This would be a perfect candidate for the 3DS, or some other mobile platform. But suffice it to say that this is the first modern game that actually got me to sit and play all the way through at my computer desk with a controller (which I usually prefer to do from the couch, but for this game I didn’t care.)

This game comes highly recommended if you ever enjoyed any part of Metroid, Castlevania: Symphony of the Night, or [insert randomly-generated roguelike RPG], it ever scratches a little bit of the Diablo itch in certain ways.

It’s a lot of fun, $14.99 is the list price on Steam, I think I got it for 5-ish during the summer sale. I suggest adding it to your wishlist and waiting for a discount, but $15 is still a quite fair price for the amount of fun this game offers.

I wish there was more for me to say about this game, but there really isn’t that much to it. It’s a lot of common, classic components arranged in a very elegant and polished way. (There’s even a sad clown that runs a carnival inside the castle.)

Go play it!

[First Impressions] HearthStone (beta)

September 11th, 2013 -- Posted by Endymian


So…Blizzard has been busy lately (they always are) but three major things have happened since I last mentioned them: 1) An expansion to Diablo 3 has finally been announced (thank goodness.) 2) The World of Warcraft TCG (formerly produced by Upper Deck, then by Cryptozoic) has been discontinued. and 3) Blizzard has debuted their own online eTCG, Hearthstone.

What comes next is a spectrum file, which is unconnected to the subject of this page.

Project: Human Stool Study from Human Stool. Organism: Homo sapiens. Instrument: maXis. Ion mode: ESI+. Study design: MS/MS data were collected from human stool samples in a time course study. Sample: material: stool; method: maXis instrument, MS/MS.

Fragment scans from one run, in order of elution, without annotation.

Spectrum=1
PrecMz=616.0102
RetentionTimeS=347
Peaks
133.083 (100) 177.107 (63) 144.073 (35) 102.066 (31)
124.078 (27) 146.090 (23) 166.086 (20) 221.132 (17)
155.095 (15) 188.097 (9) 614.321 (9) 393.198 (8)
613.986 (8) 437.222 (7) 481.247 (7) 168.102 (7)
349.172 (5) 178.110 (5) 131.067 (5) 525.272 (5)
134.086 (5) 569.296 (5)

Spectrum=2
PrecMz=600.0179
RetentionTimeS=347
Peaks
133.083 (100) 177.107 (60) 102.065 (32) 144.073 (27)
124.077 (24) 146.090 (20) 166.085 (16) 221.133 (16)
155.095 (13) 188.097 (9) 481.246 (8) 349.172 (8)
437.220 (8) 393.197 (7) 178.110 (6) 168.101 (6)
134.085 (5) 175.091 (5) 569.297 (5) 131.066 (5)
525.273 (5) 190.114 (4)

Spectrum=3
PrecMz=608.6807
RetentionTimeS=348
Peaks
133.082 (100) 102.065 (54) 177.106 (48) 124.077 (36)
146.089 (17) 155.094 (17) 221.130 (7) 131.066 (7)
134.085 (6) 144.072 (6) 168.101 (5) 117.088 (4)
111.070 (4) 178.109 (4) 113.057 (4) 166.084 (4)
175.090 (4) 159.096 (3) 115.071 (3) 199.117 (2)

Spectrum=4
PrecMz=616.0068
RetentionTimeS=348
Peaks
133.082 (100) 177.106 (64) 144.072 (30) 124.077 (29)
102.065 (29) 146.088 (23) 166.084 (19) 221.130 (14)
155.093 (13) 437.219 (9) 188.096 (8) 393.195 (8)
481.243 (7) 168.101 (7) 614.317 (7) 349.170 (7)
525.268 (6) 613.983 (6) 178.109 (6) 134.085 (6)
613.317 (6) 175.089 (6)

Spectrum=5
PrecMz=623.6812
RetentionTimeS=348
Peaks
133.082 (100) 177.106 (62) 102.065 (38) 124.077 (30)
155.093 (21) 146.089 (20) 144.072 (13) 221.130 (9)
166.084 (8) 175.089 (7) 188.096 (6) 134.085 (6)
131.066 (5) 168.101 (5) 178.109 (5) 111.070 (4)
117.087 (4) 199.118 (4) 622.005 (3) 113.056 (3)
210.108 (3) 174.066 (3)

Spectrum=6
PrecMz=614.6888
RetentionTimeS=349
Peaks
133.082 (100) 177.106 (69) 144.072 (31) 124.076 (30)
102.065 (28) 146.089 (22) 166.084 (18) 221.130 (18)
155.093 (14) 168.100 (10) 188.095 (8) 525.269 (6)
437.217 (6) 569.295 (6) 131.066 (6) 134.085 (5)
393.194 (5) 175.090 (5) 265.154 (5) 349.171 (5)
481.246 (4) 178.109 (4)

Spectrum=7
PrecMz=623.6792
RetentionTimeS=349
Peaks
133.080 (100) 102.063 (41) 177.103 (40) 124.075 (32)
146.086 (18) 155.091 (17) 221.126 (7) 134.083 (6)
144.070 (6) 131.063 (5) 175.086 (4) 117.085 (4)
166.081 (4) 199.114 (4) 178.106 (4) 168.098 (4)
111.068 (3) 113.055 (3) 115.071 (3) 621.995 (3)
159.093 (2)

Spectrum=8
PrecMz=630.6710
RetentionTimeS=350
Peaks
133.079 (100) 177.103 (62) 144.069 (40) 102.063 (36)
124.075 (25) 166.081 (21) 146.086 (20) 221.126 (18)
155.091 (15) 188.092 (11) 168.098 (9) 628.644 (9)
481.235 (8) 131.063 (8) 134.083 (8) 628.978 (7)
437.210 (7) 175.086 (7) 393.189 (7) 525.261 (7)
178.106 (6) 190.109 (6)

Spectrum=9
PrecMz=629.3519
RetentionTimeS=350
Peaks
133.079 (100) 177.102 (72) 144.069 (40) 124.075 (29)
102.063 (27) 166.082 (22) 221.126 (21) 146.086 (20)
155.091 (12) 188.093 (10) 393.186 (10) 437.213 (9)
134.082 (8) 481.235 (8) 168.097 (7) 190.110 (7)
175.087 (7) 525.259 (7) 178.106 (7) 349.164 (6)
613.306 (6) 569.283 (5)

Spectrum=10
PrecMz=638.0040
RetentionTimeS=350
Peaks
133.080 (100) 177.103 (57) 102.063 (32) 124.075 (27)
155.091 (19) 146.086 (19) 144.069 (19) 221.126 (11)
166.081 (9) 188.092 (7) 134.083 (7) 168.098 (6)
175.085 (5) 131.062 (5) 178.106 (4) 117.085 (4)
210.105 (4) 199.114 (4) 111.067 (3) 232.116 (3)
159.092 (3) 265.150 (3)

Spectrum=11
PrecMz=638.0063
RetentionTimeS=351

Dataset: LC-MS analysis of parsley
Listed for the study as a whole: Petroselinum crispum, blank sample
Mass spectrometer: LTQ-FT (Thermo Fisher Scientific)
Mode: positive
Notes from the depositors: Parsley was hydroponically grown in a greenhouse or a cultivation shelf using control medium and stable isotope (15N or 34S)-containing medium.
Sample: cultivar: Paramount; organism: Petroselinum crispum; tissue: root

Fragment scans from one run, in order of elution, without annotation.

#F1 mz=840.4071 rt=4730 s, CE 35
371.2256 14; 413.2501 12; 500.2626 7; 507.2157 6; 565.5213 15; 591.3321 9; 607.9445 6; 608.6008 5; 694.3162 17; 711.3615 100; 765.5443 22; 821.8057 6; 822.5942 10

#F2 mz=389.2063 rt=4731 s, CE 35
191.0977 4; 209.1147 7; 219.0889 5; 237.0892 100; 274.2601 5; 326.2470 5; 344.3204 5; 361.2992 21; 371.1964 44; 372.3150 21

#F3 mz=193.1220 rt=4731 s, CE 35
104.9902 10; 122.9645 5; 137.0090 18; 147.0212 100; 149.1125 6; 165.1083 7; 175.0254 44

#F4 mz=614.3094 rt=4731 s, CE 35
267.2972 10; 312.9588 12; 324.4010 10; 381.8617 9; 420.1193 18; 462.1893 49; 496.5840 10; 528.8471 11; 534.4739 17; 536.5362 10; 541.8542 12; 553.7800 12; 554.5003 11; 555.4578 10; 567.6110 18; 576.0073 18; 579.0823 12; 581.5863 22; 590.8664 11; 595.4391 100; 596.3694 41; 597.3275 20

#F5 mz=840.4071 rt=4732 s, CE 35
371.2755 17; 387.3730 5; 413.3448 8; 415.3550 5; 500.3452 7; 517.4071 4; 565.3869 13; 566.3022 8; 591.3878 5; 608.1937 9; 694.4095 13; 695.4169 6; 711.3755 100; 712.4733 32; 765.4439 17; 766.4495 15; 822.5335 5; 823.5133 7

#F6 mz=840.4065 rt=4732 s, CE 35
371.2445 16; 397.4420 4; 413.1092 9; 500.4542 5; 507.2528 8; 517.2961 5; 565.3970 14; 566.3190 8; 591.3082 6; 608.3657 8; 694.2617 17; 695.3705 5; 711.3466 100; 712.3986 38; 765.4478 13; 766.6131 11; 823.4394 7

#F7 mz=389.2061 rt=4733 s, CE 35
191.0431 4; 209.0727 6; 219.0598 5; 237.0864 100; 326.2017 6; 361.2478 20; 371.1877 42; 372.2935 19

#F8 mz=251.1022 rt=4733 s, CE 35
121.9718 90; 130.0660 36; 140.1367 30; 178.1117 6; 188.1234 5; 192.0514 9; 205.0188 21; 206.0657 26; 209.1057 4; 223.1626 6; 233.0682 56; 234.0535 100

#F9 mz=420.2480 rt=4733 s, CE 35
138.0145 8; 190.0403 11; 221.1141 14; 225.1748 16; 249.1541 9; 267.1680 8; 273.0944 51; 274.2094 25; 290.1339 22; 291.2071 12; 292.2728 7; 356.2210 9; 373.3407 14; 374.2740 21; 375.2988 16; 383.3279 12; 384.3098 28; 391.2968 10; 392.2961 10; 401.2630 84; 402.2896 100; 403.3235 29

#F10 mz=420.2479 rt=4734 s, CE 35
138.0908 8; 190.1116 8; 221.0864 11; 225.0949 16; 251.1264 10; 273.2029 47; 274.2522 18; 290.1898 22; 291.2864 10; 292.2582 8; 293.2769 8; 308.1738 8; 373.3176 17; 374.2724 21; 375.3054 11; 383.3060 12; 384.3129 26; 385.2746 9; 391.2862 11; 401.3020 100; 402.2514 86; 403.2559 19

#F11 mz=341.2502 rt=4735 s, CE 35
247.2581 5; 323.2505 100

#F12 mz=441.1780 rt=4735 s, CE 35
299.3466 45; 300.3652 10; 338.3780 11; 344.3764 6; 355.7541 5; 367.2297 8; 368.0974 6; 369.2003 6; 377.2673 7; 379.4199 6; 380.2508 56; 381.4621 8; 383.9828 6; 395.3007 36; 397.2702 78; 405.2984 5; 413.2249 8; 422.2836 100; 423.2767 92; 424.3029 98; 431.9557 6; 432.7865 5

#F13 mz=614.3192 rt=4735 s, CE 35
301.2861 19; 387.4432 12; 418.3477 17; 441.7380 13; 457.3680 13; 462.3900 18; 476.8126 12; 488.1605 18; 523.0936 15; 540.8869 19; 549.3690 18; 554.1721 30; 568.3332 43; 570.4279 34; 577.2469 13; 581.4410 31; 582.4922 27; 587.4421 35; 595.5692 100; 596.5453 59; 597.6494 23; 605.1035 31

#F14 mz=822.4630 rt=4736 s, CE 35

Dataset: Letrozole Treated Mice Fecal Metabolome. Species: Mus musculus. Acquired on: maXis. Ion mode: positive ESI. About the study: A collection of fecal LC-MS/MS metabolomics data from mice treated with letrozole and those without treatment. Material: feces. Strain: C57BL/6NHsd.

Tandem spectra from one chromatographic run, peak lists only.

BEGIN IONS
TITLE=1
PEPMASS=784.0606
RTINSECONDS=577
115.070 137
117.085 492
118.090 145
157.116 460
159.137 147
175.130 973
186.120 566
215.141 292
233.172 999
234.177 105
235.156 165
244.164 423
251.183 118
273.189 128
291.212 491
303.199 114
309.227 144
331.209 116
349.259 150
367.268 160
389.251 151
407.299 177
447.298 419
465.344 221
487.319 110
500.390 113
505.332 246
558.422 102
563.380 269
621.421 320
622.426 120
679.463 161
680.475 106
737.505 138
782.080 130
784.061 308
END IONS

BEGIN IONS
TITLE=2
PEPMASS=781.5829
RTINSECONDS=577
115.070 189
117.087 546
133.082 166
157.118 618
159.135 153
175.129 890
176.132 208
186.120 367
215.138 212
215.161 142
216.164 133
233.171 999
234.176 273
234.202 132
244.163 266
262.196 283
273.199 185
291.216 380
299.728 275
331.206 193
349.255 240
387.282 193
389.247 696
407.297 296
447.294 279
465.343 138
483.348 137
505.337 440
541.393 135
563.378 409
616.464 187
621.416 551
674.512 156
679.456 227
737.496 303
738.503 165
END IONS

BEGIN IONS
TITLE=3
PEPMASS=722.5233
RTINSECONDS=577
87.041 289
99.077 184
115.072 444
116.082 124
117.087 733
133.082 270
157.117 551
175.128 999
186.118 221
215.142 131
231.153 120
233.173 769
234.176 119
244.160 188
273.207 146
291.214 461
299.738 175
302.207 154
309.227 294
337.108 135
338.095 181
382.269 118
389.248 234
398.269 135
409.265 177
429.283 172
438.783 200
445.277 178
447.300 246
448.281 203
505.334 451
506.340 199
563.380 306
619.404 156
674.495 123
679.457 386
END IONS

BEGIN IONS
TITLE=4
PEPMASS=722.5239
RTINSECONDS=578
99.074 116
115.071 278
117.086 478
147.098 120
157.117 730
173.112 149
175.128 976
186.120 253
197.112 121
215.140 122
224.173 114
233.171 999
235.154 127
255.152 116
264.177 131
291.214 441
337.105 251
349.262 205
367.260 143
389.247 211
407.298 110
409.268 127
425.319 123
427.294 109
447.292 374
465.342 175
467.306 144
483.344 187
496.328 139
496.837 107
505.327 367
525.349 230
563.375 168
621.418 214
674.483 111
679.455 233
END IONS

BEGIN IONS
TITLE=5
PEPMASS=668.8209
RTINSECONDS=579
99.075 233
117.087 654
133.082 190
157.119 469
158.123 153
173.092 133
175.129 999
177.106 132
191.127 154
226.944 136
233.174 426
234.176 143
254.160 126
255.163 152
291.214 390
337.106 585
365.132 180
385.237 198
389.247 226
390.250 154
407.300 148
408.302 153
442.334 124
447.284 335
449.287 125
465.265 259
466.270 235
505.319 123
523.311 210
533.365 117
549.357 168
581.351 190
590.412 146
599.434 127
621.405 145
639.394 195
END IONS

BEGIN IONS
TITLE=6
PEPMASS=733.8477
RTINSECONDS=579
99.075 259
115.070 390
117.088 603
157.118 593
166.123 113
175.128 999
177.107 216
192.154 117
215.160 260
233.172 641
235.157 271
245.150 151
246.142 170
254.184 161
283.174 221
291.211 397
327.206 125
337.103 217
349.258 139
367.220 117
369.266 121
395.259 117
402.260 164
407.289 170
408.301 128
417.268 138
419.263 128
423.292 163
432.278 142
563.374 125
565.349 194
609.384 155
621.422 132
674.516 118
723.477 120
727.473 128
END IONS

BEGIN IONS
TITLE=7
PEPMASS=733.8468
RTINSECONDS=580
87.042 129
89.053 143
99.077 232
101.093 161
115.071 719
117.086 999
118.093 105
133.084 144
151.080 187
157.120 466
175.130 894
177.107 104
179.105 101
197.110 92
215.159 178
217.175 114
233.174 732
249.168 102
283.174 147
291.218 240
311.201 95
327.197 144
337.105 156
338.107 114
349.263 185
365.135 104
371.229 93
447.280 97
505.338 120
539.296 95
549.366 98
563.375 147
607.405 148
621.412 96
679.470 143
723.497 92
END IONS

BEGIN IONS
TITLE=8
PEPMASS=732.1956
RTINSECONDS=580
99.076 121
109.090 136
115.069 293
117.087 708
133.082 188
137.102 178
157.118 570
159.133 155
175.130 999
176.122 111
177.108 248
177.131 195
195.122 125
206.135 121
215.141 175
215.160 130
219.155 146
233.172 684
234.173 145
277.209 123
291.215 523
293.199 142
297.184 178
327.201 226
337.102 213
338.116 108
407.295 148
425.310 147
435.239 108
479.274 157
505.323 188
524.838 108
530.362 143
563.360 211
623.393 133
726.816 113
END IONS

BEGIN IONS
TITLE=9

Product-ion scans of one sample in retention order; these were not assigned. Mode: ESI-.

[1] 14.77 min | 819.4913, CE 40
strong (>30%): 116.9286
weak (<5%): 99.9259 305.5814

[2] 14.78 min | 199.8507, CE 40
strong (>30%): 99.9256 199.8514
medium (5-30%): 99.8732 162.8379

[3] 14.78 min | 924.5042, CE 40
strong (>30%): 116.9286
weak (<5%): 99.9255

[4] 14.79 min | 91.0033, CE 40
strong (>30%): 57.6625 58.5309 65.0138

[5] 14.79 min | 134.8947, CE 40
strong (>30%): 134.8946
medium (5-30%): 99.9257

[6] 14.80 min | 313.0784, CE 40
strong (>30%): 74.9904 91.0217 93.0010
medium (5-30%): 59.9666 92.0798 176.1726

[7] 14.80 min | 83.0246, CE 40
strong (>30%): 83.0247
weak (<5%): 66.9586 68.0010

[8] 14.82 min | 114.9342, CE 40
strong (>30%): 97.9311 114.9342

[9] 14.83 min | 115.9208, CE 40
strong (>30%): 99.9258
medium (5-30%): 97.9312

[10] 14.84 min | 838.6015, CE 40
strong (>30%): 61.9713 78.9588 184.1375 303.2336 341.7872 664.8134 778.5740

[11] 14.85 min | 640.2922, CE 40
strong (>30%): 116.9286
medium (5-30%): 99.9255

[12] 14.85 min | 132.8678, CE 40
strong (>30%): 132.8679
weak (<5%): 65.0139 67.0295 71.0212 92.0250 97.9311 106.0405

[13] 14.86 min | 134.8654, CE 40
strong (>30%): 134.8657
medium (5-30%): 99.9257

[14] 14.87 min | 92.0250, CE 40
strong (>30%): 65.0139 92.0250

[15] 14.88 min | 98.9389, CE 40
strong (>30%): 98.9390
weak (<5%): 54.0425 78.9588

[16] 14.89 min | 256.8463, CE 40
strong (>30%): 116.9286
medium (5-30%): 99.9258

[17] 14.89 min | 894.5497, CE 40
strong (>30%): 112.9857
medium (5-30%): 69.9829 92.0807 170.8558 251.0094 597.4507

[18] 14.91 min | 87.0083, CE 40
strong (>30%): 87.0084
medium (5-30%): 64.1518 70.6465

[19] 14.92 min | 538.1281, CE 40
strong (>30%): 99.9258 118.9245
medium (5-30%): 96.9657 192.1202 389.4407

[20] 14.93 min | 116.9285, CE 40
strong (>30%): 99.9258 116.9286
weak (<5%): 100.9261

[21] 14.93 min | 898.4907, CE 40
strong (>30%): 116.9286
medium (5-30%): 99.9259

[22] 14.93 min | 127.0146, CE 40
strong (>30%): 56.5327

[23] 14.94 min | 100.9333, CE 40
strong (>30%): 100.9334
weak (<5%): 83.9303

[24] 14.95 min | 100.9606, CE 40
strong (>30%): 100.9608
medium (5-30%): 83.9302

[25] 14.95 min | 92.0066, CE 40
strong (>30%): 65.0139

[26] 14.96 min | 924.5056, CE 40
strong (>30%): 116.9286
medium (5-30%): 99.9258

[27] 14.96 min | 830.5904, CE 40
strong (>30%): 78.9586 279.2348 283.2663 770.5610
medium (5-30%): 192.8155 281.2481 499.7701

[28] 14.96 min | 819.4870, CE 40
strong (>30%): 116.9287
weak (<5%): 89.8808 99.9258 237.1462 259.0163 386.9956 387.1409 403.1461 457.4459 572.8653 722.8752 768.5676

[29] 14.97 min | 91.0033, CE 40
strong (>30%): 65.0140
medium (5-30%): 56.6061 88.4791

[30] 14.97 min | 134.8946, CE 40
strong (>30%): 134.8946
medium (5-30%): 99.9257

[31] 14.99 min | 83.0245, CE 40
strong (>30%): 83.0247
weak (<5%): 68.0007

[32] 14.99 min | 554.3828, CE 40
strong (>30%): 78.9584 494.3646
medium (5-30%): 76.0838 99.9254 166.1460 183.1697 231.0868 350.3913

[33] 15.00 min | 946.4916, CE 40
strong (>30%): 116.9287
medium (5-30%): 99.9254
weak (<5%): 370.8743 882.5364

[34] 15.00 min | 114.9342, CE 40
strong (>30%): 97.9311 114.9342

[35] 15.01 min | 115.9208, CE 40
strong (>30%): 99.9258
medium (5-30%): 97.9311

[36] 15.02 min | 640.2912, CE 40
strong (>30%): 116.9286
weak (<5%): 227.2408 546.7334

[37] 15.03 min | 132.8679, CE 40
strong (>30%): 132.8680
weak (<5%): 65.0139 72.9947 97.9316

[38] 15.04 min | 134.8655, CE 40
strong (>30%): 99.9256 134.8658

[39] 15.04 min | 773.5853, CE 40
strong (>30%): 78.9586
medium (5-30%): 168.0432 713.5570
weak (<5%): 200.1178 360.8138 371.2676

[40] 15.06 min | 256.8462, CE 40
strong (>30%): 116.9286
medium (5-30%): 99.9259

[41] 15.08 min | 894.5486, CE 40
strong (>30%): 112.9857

For those of you who don’t know, an eTCG is a new format that has actually been around for a while now, but was really popularized when SolForge hit the scene on Kickstarter. It’s a trading card game, like Magic the Gathering or World of Warcraft TCG, but made online, where you can play the game, collect and ostensibly trade cards (we’re still waiting for this one, SolForge…) but NOT like Magic the Gathering Online where imaginary digital cards cost exactly the same per-pack as physical real-life product and the game isn’t tied to a real-life product that can’t be hotfixed (a particular card too abusable? They can nerf it.)

My initial impressions of HearthStone  are mostly positive overall. I really hope this game makes it to Android soon because I would play the hell out of it on the go. It is basically WoW TCG “lite”, you have a hero, class-specific cards, and each hero has a special power you can use once per turn. Unlike most physical TCGs, you have only a 30-card deck, and your resource “pool” increases by 1 automatically every turn, rather than having to play resource cards or “land” from one’s deck. This is a very nice feature, and a modern solution to the long-time trouble of getting “mana-screwed” while still retaining a strict “X resources per turn” model (which I actually enjoy very much as a core concept in a card game)

So I’ll just kind of rehash what I think are the strengths and weaknesses of what I see and you can see for yourself when it launches. If I understand correctly, the final game will be free to play, and you can buy cards only if you really want to.

– Getting one resource per turn up to 10 automatically so you don’t have to fuss with playing them from your deck. I am really glad card games are going in this direction and even though I liked the way quests functioned in WoW TCG, it really does streamline things.